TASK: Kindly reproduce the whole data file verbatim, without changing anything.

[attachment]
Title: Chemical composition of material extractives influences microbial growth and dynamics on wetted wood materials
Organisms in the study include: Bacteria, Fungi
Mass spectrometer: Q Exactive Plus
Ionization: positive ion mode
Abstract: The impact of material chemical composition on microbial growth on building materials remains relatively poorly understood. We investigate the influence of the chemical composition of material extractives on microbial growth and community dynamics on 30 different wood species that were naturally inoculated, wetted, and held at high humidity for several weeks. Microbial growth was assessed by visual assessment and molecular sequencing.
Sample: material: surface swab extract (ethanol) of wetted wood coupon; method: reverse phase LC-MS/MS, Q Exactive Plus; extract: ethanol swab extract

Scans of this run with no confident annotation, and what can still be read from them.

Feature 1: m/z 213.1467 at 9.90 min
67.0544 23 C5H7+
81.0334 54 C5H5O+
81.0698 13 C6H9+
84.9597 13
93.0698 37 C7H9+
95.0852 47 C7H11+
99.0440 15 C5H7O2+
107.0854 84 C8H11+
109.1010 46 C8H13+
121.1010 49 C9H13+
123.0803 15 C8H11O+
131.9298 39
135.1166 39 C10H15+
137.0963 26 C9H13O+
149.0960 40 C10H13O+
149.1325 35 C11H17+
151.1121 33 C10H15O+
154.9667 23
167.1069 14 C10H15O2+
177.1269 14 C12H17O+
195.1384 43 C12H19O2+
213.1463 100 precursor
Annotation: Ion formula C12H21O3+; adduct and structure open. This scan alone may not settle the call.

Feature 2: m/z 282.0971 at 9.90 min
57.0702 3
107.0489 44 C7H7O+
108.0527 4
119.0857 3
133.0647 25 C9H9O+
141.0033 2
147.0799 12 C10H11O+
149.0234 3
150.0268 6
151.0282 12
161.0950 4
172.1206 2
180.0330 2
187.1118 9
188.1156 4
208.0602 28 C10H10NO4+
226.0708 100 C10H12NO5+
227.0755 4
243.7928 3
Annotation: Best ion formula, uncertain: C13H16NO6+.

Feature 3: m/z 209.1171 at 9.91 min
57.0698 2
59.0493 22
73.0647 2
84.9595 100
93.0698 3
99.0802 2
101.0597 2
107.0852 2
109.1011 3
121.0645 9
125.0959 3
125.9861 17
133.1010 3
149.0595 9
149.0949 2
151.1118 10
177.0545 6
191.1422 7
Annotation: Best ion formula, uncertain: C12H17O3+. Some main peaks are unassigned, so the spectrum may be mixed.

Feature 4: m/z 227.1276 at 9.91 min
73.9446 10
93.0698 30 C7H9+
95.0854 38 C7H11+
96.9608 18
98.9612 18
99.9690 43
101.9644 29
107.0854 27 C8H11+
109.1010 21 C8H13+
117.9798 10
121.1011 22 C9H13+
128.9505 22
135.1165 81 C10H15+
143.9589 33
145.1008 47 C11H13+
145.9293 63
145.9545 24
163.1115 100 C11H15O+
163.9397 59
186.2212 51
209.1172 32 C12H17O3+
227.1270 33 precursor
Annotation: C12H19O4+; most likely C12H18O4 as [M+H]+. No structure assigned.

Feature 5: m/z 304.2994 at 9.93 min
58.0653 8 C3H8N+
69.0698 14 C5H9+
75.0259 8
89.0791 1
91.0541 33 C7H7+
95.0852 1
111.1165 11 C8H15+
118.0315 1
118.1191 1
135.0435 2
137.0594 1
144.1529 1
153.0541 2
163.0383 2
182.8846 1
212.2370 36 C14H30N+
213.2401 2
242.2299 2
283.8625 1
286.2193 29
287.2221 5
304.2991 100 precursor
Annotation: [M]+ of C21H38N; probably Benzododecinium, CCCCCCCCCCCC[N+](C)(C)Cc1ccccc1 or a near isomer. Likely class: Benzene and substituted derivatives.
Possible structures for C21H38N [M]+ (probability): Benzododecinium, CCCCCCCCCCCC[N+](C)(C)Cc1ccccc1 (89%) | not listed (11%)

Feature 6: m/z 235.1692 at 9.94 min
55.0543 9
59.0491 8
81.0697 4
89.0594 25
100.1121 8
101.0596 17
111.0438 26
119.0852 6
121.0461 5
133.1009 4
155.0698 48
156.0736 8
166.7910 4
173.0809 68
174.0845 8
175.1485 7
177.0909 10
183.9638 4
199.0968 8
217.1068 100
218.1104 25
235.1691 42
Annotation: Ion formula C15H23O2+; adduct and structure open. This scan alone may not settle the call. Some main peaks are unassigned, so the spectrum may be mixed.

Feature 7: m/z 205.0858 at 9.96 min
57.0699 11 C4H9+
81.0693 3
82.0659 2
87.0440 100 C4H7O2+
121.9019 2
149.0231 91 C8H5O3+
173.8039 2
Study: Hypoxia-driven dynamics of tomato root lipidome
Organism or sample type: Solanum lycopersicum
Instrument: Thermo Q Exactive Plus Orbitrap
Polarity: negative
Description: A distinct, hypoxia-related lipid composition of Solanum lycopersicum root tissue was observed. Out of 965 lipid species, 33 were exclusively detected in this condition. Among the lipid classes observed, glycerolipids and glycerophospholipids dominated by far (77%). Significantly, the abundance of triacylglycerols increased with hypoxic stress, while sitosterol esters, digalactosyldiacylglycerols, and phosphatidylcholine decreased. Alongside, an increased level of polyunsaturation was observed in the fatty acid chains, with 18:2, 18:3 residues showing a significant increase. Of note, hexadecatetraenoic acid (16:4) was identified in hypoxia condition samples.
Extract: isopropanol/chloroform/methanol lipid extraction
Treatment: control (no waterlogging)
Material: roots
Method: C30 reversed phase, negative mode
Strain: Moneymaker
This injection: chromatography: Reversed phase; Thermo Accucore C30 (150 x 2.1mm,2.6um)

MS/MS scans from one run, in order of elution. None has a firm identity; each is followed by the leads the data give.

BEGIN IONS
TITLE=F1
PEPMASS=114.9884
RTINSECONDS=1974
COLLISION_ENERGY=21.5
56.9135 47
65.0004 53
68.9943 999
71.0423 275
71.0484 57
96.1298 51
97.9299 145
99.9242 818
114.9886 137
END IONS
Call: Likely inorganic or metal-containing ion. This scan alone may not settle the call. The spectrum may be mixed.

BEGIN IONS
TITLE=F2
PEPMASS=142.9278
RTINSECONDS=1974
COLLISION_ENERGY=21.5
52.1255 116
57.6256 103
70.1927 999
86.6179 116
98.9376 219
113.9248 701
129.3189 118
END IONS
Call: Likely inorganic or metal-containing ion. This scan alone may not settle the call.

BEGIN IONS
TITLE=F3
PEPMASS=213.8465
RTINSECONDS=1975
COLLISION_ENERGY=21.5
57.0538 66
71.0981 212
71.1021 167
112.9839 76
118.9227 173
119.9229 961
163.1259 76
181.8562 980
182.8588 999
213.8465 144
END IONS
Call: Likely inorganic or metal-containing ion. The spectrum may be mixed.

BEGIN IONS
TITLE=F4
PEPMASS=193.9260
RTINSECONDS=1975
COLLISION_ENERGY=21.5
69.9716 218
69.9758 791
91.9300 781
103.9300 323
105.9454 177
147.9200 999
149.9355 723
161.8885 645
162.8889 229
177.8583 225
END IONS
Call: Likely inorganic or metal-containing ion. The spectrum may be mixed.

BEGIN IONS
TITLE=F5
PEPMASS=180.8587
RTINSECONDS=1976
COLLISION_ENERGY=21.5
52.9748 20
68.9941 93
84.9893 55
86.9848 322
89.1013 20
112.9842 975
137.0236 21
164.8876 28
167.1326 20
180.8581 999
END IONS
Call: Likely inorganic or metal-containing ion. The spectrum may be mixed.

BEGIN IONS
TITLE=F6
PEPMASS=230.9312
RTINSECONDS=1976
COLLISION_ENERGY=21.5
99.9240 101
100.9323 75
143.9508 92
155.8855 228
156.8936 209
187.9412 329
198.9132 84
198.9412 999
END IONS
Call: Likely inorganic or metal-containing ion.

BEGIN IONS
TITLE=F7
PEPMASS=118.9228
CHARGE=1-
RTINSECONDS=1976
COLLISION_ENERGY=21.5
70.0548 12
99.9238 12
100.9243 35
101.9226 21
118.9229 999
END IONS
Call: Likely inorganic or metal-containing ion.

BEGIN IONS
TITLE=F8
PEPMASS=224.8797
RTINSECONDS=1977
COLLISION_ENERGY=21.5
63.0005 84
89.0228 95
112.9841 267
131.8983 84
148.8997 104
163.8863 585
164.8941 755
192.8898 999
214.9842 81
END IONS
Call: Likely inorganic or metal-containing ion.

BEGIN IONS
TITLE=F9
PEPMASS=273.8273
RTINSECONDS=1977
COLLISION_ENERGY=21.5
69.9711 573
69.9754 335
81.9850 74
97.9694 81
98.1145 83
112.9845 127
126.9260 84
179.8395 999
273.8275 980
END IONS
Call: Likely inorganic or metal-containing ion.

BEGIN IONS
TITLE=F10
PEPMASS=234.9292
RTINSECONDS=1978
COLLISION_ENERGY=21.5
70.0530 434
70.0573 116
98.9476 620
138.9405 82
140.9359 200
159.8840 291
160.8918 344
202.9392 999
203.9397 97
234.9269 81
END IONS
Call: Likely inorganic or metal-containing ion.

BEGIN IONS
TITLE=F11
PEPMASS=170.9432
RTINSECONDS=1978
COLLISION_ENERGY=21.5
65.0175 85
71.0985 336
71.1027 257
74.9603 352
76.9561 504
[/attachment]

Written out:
Title: Chemical composition of material extractives influences microbial growth and dynamics on wetted wood materials
Organisms in the study include: Bacteria, Fungi
Mass spectrometer: Q Exactive Plus
Ionization: positive ion mode
Abstract: The impact of material chemical composition on microbial growth on building materials remains relatively poorly understood. We investigate the influence of the chemical composition of material extractives on microbial growth and community dynamics on 30 different wood species that were naturally inoculated, wetted, and held at high humidity for several weeks. Microbial growth was assessed by visual assessment and molecular sequencing.
Sample: material: surface swab extract (ethanol) of wetted wood coupon; method: reverse phase LC-MS/MS, Q Exactive Plus; extract: ethanol swab extract

Scans of this run with no confident annotation, and what can still be read from them.

Feature 1: m/z 213.1467 at 9.90 min
67.0544 23 C5H7+
81.0334 54 C5H5O+
81.0698 13 C6H9+
84.9597 13
93.0698 37 C7H9+
95.0852 47 C7H11+
99.0440 15 C5H7O2+
107.0854 84 C8H11+
109.1010 46 C8H13+
121.1010 49 C9H13+
123.0803 15 C8H11O+
131.9298 39
135.1166 39 C10H15+
137.0963 26 C9H13O+
149.0960 40 C10H13O+
149.1325 35 C11H17+
151.1121 33 C10H15O+
154.9667 23
167.1069 14 C10H15O2+
177.1269 14 C12H17O+
195.1384 43 C12H19O2+
213.1463 100 precursor
Annotation: Ion formula C12H21O3+; adduct and structure open. This scan alone may not settle the call.

Feature 2: m/z 282.0971 at 9.90 min
57.0702 3
107.0489 44 C7H7O+
108.0527 4
119.0857 3
133.0647 25 C9H9O+
141.0033 2
147.0799 12 C10H11O+
149.0234 3
150.0268 6
151.0282 12
161.0950 4
172.1206 2
180.0330 2
187.1118 9
188.1156 4
208.0602 28 C10H10NO4+
226.0708 100 C10H12NO5+
227.0755 4
243.7928 3
Annotation: Best ion formula, uncertain: C13H16NO6+.

Feature 3: m/z 209.1171 at 9.91 min
57.0698 2
59.0493 22
73.0647 2
84.9595 100
93.0698 3
99.0802 2
101.0597 2
107.0852 2
109.1011 3
121.0645 9
125.0959 3
125.9861 17
133.1010 3
149.0595 9
149.0949 2
151.1118 10
177.0545 6
191.1422 7
Annotation: Best ion formula, uncertain: C12H17O3+. Some main peaks are unassigned, so the spectrum may be mixed.

Feature 4: m/z 227.1276 at 9.91 min
73.9446 10
93.0698 30 C7H9+
95.0854 38 C7H11+
96.9608 18
98.9612 18
99.9690 43
101.9644 29
107.0854 27 C8H11+
109.1010 21 C8H13+
117.9798 10
121.1011 22 C9H13+
128.9505 22
135.1165 81 C10H15+
143.9589 33
145.1008 47 C11H13+
145.9293 63
145.9545 24
163.1115 100 C11H15O+
163.9397 59
186.2212 51
209.1172 32 C12H17O3+
227.1270 33 precursor
Annotation: C12H19O4+; most likely C12H18O4 as [M+H]+. No structure assigned.

Feature 5: m/z 304.2994 at 9.93 min
58.0653 8 C3H8N+
69.0698 14 C5H9+
75.0259 8
89.0791 1
91.0541 33 C7H7+
95.0852 1
111.1165 11 C8H15+
118.0315 1
118.1191 1
135.0435 2
137.0594 1
144.1529 1
153.0541 2
163.0383 2
182.8846 1
212.2370 36 C14H30N+
213.2401 2
242.2299 2
283.8625 1
286.2193 29
287.2221 5
304.2991 100 precursor
Annotation: [M]+ of C21H38N; probably Benzododecinium, CCCCCCCCCCCC[N+](C)(C)Cc1ccccc1 or a near isomer. Likely class: Benzene and substituted derivatives.
Possible structures for C21H38N [M]+ (probability): Benzododecinium, CCCCCCCCCCCC[N+](C)(C)Cc1ccccc1 (89%) | not listed (11%)

Feature 6: m/z 235.1692 at 9.94 min
55.0543 9
59.0491 8
81.0697 4
89.0594 25
100.1121 8
101.0596 17
111.0438 26
119.0852 6
121.0461 5
133.1009 4
155.0698 48
156.0736 8
166.7910 4
173.0809 68
174.0845 8
175.1485 7
177.0909 10
183.9638 4
199.0968 8
217.1068 100
218.1104 25
235.1691 42
Annotation: Ion formula C15H23O2+; adduct and structure open. This scan alone may not settle the call. Some main peaks are unassigned, so the spectrum may be mixed.

Feature 7: m/z 205.0858 at 9.96 min
57.0699 11 C4H9+
81.0693 3
82.0659 2
87.0440 100 C4H7O2+
121.9019 2
149.0231 91 C8H5O3+
173.8039 2
Study: Hypoxia-driven dynamics of tomato root lipidome
Organism or sample type: Solanum lycopersicum
Instrument: Thermo Q Exactive Plus Orbitrap
Polarity: negative
Description: A distinct, hypoxia-related lipid composition of Solanum lycopersicum root tissue was observed. Out of 965 lipid species, 33 were exclusively detected in this condition. Among the lipid classes observed, glycerolipids and glycerophospholipids dominated by far (77%). Significantly, the abundance of triacylglycerols increased with hypoxic stress, while sitosterol esters, digalactosyldiacylglycerols, and phosphatidylcholine decreased. Alongside, an increased level of polyunsaturation was observed in the fatty acid chains, with 18:2, 18:3 residues showing a significant increase. Of note, hexadecatetraenoic acid (16:4) was identified in hypoxia condition samples.
Extract: isopropanol/chloroform/methanol lipid extraction
Treatment: control (no waterlogging)
Material: roots
Method: C30 reversed phase, negative mode
Strain: Moneymaker
This injection: chromatography: Reversed phase; Thermo Accucore C30 (150 x 2.1mm,2.6um)

MS/MS scans from one run, in order of elution. None has a firm identity; each is followed by the leads the data give.

BEGIN IONS
TITLE=F1
PEPMASS=114.9884
RTINSECONDS=1974
COLLISION_ENERGY=21.5
56.9135 47
65.0004 53
68.9943 999
71.0423 275
71.0484 57
96.1298 51
97.9299 145
99.9242 818
114.9886 137
END IONS
Call: Likely inorganic or metal-containing ion. This scan alone may not settle the call. The spectrum may be mixed.

BEGIN IONS
TITLE=F2
PEPMASS=142.9278
RTINSECONDS=1974
COLLISION_ENERGY=21.5
52.1255 116
57.6256 103
70.1927 999
86.6179 116
98.9376 219
113.9248 701
129.3189 118
END IONS
Call: Likely inorganic or metal-containing ion. This scan alone may not settle the call.

BEGIN IONS
TITLE=F3
PEPMASS=213.8465
RTINSECONDS=1975
COLLISION_ENERGY=21.5
57.0538 66
71.0981 212
71.1021 167
112.9839 76
118.9227 173
119.9229 961
163.1259 76
181.8562 980
182.8588 999
213.8465 144
END IONS
Call: Likely inorganic or metal-containing ion. The spectrum may be mixed.

BEGIN IONS
TITLE=F4
PEPMASS=193.9260
RTINSECONDS=1975
COLLISION_ENERGY=21.5
69.9716 218
69.9758 791
91.9300 781
103.9300 323
105.9454 177
147.9200 999
149.9355 723
161.8885 645
162.8889 229
177.8583 225
END IONS
Call: Likely inorganic or metal-containing ion. The spectrum may be mixed.

BEGIN IONS
TITLE=F5
PEPMASS=180.8587
RTINSECONDS=1976
COLLISION_ENERGY=21.5
52.9748 20
68.9941 93
84.9893 55
86.9848 322
89.1013 20
112.9842 975
137.0236 21
164.8876 28
167.1326 20
180.8581 999
END IONS
Call: Likely inorganic or metal-containing ion. The spectrum may be mixed.

BEGIN IONS
TITLE=F6
PEPMASS=230.9312
RTINSECONDS=1976
COLLISION_ENERGY=21.5
99.9240 101
100.9323 75
143.9508 92
155.8855 228
156.8936 209
187.9412 329
198.9132 84
198.9412 999
END IONS
Call: Likely inorganic or metal-containing ion.

BEGIN IONS
TITLE=F7
PEPMASS=118.9228
CHARGE=1-
RTINSECONDS=1976
COLLISION_ENERGY=21.5
70.0548 12
99.9238 12
100.9243 35
101.9226 21
118.9229 999
END IONS
Call: Likely inorganic or metal-containing ion.

BEGIN IONS
TITLE=F8
PEPMASS=224.8797
RTINSECONDS=1977
COLLISION_ENERGY=21.5
63.0005 84
89.0228 95
112.9841 267
131.8983 84
148.8997 104
163.8863 585
164.8941 755
192.8898 999
214.9842 81
END IONS
Call: Likely inorganic or metal-containing ion.

BEGIN IONS
TITLE=F9
PEPMASS=273.8273
RTINSECONDS=1977
COLLISION_ENERGY=21.5
69.9711 573
69.9754 335
81.9850 74
97.9694 81
98.1145 83
112.9845 127
126.9260 84
179.8395 999
273.8275 980
END IONS
Call: Likely inorganic or metal-containing ion.

BEGIN IONS
TITLE=F10
PEPMASS=234.9292
RTINSECONDS=1978
COLLISION_ENERGY=21.5
70.0530 434
70.0573 116
98.9476 620
138.9405 82
140.9359 200
159.8840 291
160.8918 344
202.9392 999
203.9397 97
234.9269 81
END IONS
Call: Likely inorganic or metal-containing ion.

BEGIN IONS
TITLE=F11
PEPMASS=170.9432
RTINSECONDS=1978
COLLISION_ENERGY=21.5
65.0175 85
71.0985 336
71.1027 257
74.9603 352
76.9561 504